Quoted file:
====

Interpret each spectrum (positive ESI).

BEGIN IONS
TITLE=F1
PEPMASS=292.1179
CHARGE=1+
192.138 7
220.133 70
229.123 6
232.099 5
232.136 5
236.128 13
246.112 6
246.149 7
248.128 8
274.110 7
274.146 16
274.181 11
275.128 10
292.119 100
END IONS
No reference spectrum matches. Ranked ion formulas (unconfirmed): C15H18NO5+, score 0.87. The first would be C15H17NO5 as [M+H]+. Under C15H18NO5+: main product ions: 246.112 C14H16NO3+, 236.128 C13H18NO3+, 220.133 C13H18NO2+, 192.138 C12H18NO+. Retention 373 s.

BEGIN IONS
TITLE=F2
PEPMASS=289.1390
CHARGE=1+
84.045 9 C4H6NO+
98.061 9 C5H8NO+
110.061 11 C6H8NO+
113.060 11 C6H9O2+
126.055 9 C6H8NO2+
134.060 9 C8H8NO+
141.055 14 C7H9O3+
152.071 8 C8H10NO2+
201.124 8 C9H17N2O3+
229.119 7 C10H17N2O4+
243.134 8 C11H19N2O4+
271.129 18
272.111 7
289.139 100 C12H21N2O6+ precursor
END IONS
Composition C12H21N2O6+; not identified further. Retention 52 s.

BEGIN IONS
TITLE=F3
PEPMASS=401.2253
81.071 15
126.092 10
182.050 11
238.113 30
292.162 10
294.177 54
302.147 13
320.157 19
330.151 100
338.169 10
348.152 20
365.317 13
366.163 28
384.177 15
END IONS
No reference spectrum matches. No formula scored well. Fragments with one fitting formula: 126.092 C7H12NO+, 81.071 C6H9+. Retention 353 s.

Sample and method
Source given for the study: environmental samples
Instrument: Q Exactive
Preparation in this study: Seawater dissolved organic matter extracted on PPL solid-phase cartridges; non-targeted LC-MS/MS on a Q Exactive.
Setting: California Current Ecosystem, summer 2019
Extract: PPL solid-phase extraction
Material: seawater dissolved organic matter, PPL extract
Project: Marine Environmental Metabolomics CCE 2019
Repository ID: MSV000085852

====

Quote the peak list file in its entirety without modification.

Interpret each spectrum (positive ESI).

BEGIN IONS
TITLE=F1
PEPMASS=292.1179
CHARGE=1+
192.138 7
220.133 70
229.123 6
232.099 5
232.136 5
236.128 13
246.112 6
246.149 7
248.128 8
274.110 7
274.146 16
274.181 11
275.128 10
292.119 100
END IONS
No reference spectrum matches. Ranked ion formulas (unconfirmed): C15H18NO5+, score 0.87. The first would be C15H17NO5 as [M+H]+. Under C15H18NO5+: main product ions: 246.112 C14H16NO3+, 236.128 C13H18NO3+, 220.133 C13H18NO2+, 192.138 C12H18NO+. Retention 373 s.

BEGIN IONS
TITLE=F2
PEPMASS=289.1390
CHARGE=1+
84.045 9 C4H6NO+
98.061 9 C5H8NO+
110.061 11 C6H8NO+
113.060 11 C6H9O2+
126.055 9 C6H8NO2+
134.060 9 C8H8NO+
141.055 14 C7H9O3+
152.071 8 C8H10NO2+
201.124 8 C9H17N2O3+
229.119 7 C10H17N2O4+
243.134 8 C11H19N2O4+
271.129 18
272.111 7
289.139 100 C12H21N2O6+ precursor
END IONS
Composition C12H21N2O6+; not identified further. Retention 52 s.

BEGIN IONS
TITLE=F3
PEPMASS=401.2253
81.071 15
126.092 10
182.050 11
238.113 30
292.162 10
294.177 54
302.147 13
320.157 19
330.151 100
338.169 10
348.152 20
365.317 13
366.163 28
384.177 15
END IONS
No reference spectrum matches. No formula scored well. Fragments with one fitting formula: 126.092 C7H12NO+, 81.071 C6H9+. Retention 353 s.

Sample and method
Source given for the study: environmental samples
Instrument: Q Exactive
Preparation in this study: Seawater dissolved organic matter extracted on PPL solid-phase cartridges; non-targeted LC-MS/MS on a Q Exactive.
Setting: California Current Ecosystem, summer 2019
Extract: PPL solid-phase extraction
Material: seawater dissolved organic matter, PPL extract
Project: Marine Environmental Metabolomics CCE 2019
Repository ID: MSV000085852